So, you knew about the Universalist mission to Korea, right?

The Universalist mission to Korea didn’t last long, and tantalizingly little has been written about it. It was surely a subset of the Japanese mission work, and during this period — some time in the 1920s — Korea was occupied by Japan.

This photo, from the 1927 Universalist Year Book, is the first I’ve ever seen related to the work, but as you can see by the caption, there’s not much detail here either. It’s printed between two pages about the Japanese Universalist Convention, but there’s no reference within that convention’s entry.

Sunday School and Church Groups Our First Work in Korea -- Summer of 1926
Sunday School and Church Groups
Our First Work in Korea — Summer of 1926

Can’t wait to get the 1928 Year Book.

2 Replies to “So, you knew about the Universalist mission to Korea, right?”

  1. I had heard about this mission before, its link to Universalism in Japan, and that the Korean congregation disappeared in the chaos of WW2. I’ve heard nothing about exactly how it came to an end.

  2. This is from Steven Rowe. He tried to post this, but the comment didn’t take. Thank to him for uncovering more of the story.

    (from 1932 Universalists Year Book)

    “In the summer of 1926 Korean students from the theological school of Doshisha University at Kyoto, Japan, spent their summer preaching in Korea. These two young men, Mr. Dzo (Cho) and Mr. Pak continued this work during the summer of 1927.

    After Mr. Dzo had completed his studies at Doshisha, he set out for Korea in the summer of 1928. The enthronement ceremonies for the new Emperor delayed his journey and kept him in Northern Korea for several months.

    Not to be daunted, however, he held services and conducted a Sunday School until he could continue his journey.

    In April 1929, Mr. Dso came to Taiku, a growing city, about as large as Rochester, New York, and the fourth largest city in Korea. He rented a house, and with no further equipment began his work.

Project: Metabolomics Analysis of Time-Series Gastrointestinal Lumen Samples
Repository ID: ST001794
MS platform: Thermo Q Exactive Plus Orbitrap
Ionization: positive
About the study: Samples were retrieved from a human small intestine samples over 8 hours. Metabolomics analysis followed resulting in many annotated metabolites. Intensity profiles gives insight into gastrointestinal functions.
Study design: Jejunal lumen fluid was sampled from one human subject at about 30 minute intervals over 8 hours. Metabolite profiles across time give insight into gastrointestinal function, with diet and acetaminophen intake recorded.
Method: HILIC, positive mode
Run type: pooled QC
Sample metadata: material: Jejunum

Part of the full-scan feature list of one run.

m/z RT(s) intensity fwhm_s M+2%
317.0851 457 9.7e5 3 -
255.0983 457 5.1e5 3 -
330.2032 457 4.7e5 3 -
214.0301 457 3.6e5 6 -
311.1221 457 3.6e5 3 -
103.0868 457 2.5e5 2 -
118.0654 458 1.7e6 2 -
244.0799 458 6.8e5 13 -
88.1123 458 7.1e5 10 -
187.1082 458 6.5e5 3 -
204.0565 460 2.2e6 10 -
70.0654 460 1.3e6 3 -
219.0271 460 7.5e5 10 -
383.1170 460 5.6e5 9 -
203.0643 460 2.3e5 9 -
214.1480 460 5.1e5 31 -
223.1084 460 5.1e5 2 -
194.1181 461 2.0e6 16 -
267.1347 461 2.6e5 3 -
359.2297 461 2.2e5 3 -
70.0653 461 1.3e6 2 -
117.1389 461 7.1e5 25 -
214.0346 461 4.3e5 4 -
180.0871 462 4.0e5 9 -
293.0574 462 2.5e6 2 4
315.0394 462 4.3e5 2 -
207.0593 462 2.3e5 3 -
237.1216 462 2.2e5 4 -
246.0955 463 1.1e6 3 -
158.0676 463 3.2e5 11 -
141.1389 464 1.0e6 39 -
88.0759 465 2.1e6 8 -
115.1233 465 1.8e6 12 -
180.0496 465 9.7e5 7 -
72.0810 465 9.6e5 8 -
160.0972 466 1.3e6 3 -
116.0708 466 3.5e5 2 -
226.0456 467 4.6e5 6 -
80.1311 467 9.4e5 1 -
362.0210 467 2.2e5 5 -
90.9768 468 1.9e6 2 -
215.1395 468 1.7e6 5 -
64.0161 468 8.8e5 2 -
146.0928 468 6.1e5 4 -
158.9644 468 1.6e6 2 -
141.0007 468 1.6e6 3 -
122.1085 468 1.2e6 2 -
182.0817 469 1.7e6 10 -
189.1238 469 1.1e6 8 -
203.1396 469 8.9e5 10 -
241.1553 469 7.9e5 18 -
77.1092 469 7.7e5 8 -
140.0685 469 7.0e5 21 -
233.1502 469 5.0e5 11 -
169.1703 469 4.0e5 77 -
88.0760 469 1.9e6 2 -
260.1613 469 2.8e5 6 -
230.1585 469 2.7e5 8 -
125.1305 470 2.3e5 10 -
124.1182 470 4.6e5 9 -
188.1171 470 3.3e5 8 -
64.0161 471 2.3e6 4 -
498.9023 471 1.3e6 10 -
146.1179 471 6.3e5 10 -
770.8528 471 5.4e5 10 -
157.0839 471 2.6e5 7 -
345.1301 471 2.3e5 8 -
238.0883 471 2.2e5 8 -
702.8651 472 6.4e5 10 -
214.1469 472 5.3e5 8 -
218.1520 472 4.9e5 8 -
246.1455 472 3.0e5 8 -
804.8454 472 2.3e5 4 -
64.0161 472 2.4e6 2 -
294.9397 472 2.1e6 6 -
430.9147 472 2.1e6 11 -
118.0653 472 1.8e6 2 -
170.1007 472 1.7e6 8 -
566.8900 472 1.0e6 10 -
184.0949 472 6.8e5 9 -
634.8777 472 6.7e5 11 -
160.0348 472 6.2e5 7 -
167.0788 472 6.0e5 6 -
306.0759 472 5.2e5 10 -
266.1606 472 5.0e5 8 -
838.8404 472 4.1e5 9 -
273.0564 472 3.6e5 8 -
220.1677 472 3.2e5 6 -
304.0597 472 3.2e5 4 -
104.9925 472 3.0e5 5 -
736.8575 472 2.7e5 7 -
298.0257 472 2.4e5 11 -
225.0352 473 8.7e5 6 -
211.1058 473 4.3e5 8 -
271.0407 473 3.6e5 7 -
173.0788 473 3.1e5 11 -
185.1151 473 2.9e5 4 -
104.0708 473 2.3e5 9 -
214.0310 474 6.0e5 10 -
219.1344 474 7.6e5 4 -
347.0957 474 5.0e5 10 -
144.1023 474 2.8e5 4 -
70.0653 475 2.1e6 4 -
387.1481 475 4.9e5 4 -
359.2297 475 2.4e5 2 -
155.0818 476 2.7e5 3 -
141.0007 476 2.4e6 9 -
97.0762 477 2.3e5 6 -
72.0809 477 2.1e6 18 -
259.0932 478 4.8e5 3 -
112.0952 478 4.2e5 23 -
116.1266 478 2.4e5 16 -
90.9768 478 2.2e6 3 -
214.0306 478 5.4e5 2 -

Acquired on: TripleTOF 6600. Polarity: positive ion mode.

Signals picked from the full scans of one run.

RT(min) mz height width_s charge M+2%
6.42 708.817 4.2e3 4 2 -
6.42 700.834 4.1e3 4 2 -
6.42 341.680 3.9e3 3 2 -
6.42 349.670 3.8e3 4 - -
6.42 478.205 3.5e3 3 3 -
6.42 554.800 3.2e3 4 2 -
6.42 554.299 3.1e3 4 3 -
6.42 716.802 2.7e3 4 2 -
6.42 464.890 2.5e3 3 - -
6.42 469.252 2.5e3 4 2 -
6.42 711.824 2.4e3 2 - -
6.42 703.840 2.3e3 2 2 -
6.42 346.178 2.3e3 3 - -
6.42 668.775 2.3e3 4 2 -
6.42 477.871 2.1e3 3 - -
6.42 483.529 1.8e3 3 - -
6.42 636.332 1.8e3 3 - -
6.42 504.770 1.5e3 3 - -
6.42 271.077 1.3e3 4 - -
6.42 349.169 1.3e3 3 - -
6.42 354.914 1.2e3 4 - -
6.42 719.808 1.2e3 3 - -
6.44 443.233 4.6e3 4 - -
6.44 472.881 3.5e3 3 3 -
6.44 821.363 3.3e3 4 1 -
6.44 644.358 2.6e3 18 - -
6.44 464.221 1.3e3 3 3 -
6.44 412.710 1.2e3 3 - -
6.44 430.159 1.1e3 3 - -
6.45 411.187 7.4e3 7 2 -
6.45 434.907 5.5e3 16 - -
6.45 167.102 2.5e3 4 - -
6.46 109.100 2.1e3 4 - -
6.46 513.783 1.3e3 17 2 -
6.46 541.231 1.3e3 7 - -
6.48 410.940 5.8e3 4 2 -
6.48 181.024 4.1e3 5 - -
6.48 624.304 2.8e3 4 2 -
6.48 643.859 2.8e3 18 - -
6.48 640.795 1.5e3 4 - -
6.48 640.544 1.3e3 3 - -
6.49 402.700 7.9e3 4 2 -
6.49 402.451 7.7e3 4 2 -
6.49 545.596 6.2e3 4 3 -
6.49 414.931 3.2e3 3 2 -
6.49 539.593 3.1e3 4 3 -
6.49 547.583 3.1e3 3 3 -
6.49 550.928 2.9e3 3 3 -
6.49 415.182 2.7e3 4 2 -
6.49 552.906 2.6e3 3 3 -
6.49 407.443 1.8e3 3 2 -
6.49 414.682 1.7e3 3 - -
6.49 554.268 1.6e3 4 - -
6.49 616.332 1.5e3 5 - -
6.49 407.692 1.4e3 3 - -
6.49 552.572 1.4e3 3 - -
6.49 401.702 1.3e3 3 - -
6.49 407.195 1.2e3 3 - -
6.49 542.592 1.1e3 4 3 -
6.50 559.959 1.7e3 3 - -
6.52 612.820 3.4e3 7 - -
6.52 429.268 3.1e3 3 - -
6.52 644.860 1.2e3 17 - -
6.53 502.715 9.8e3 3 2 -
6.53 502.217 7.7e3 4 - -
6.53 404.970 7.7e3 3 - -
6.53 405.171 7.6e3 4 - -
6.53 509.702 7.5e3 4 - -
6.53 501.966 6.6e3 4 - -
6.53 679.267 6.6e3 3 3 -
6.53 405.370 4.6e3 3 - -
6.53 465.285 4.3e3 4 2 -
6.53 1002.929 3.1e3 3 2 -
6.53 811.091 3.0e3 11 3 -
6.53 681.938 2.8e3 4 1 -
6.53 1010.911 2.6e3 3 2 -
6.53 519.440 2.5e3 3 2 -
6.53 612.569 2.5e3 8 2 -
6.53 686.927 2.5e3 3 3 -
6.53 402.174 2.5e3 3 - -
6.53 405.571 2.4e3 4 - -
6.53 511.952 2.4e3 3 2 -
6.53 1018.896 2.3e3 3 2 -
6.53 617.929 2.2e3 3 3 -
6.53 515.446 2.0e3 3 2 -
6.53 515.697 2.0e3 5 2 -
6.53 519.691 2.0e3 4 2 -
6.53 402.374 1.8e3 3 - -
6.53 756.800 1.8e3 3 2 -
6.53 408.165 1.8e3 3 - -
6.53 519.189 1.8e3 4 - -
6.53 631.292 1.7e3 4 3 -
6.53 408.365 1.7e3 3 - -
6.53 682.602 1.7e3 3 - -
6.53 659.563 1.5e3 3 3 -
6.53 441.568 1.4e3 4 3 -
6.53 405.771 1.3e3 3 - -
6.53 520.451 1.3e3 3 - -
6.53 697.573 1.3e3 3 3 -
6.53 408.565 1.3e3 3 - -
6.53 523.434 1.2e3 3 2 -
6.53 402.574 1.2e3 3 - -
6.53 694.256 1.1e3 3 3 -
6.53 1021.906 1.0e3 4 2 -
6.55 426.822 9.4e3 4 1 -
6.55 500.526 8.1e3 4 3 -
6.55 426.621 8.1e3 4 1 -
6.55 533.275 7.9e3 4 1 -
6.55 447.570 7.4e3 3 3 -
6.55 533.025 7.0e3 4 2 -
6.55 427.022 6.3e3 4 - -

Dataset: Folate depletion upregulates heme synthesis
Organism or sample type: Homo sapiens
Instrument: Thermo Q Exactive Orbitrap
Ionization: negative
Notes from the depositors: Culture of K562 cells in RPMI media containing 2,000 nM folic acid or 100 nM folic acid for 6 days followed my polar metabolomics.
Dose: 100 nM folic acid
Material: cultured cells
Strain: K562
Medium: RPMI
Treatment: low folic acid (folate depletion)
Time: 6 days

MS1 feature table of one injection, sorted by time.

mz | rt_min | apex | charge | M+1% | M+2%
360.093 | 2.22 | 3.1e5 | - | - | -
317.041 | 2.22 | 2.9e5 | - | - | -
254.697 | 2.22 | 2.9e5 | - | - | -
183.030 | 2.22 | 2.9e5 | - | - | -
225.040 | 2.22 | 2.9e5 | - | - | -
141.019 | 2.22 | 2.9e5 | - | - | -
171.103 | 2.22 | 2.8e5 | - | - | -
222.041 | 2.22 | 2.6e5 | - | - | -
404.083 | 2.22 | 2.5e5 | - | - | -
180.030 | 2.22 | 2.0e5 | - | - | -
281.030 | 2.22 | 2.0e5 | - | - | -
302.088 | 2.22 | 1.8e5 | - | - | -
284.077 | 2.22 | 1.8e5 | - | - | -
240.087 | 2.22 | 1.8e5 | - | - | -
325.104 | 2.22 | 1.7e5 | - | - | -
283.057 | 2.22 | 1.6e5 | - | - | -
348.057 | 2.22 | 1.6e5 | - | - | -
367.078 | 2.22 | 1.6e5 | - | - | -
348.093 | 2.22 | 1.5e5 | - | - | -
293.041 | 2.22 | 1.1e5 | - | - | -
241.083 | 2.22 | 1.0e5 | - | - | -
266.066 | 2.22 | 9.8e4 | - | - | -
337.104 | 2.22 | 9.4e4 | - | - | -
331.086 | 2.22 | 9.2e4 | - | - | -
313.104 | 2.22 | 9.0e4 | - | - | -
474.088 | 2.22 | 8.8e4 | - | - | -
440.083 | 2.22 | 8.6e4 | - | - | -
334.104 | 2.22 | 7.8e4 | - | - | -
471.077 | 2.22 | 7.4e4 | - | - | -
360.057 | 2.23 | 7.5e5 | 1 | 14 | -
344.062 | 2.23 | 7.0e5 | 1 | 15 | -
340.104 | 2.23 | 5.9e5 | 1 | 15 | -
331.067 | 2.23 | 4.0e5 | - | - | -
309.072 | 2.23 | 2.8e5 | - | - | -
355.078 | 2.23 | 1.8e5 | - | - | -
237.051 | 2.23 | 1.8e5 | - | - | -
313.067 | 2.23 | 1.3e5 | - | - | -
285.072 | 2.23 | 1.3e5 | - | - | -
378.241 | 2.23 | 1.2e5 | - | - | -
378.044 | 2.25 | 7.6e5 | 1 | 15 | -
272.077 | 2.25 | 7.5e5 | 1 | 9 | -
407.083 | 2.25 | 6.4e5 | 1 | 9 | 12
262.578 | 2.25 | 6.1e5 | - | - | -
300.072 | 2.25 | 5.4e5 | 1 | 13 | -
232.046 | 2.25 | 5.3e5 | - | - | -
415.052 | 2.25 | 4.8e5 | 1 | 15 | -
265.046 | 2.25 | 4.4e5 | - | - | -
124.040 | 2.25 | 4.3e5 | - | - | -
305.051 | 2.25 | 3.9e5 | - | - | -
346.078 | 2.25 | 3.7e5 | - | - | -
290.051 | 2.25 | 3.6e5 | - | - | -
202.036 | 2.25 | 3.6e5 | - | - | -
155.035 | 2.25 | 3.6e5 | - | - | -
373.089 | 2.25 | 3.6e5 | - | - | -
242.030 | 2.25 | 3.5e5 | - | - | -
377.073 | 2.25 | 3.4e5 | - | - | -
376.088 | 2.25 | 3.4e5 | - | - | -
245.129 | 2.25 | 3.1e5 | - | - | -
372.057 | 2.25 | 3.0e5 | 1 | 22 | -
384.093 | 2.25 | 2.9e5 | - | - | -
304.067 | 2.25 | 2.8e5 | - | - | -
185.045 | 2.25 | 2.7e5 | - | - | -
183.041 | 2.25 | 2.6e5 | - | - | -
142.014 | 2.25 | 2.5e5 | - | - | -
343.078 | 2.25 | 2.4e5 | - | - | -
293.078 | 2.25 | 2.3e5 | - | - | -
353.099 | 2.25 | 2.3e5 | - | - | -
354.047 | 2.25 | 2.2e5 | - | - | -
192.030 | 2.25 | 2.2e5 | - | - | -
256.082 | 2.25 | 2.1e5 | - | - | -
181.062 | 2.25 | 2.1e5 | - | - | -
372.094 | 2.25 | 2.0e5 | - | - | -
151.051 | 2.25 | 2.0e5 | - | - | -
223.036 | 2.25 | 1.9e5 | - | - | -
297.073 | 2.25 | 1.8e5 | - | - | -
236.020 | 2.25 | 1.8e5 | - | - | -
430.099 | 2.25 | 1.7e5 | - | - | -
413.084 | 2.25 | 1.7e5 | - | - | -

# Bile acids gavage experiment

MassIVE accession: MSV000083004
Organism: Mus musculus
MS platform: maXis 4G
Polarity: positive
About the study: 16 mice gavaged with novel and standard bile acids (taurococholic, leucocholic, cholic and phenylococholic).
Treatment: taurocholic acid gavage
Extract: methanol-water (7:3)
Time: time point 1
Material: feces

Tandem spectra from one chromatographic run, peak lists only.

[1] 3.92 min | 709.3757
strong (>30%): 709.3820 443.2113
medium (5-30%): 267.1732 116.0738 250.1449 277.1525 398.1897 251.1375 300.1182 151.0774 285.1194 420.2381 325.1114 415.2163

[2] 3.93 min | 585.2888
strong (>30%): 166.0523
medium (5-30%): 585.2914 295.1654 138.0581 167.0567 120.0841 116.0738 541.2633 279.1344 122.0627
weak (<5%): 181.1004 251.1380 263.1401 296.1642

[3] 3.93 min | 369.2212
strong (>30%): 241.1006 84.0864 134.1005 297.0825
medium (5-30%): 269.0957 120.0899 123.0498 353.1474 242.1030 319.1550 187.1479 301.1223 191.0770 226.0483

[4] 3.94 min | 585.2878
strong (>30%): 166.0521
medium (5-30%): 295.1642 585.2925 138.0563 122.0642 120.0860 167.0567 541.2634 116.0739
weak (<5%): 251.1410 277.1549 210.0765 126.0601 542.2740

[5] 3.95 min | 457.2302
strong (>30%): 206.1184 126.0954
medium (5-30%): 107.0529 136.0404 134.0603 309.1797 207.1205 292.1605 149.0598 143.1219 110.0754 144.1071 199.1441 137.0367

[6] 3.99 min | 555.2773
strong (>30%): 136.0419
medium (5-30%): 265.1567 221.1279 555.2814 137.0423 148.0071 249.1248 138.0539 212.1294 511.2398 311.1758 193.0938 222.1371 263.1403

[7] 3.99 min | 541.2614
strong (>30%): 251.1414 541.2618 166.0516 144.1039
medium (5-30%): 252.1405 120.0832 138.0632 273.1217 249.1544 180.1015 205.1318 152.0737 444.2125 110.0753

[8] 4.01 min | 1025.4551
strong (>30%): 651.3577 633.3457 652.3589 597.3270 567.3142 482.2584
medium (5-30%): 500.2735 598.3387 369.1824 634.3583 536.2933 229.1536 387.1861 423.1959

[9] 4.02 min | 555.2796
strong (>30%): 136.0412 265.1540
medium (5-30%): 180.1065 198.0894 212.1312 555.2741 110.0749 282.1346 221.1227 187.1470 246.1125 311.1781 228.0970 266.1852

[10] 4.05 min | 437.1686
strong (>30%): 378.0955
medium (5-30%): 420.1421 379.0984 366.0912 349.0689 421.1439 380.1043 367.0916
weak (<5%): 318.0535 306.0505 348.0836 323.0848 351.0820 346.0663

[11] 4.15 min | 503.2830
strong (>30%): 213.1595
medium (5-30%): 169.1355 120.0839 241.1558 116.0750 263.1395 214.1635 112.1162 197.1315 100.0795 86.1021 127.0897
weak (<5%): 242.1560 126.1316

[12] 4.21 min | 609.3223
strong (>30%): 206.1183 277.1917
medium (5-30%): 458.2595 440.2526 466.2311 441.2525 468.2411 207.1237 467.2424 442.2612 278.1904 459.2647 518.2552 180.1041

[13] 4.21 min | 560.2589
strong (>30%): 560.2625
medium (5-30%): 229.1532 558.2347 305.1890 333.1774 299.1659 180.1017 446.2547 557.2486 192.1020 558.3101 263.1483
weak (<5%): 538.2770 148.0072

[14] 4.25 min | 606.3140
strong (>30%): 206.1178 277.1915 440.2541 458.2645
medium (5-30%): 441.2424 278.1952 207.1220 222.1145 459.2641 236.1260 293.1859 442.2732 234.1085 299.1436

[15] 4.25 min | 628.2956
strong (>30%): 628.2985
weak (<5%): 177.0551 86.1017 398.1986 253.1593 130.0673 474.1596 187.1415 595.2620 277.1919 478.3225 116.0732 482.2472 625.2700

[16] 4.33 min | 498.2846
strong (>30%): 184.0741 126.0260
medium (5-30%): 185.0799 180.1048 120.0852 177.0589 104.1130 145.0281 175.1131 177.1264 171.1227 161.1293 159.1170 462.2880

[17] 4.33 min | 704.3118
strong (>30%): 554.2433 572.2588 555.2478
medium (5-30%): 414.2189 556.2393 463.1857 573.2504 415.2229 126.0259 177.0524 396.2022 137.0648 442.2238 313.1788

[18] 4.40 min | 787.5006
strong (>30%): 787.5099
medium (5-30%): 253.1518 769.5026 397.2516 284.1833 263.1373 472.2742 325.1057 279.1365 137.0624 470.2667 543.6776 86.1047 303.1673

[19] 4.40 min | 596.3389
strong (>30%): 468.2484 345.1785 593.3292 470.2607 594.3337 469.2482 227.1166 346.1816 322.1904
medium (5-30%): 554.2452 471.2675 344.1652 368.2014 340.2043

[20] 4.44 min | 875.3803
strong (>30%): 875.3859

It was thought at first that no Sunday School could be held. But on April 7th, fifty-seven children reported for Sunday School and seven adults (three men and four women) volunteered for teaching. The little house was crowded, with no room for newcomers.

    Present activities: Sunday Preaching Services; Sunday School; Mid-Week Bible Class at Y.M.C.A.; Boy Scouts; Social Service Work.

    Mr Dzo is assisted by a native Bible Woman, Mrs. Shin.

    Taikin is an important educational center. Through the social service work of his church, Mr. Dzo endeavors to assist students who are having a hard struggle to get through the university. One of the best ways to help them is to provide farm work for their self-support while they are in school. Through the interest in this project aroused by Dr. Cary at the time fo the Buffalo Convention, the money to purchase a farm for this purpose has been raised and the project will soon be definitely under way.

    Another center has recently been established in Wulchon by Mr. Yee, formerly assistant to Mr. Dzo in Taiku. Mr. Yee conducts regular church and Sunday School services and his church is the only one in the district.

    The expense for the Korean work was met by Dr. Cary until the beginning of 1932, when the International Church Extension Board placed in its budget a sum to cover the cost of the work, thus relieving Dr. Carey of this additional responsibility which he had met out of his teaching salary.”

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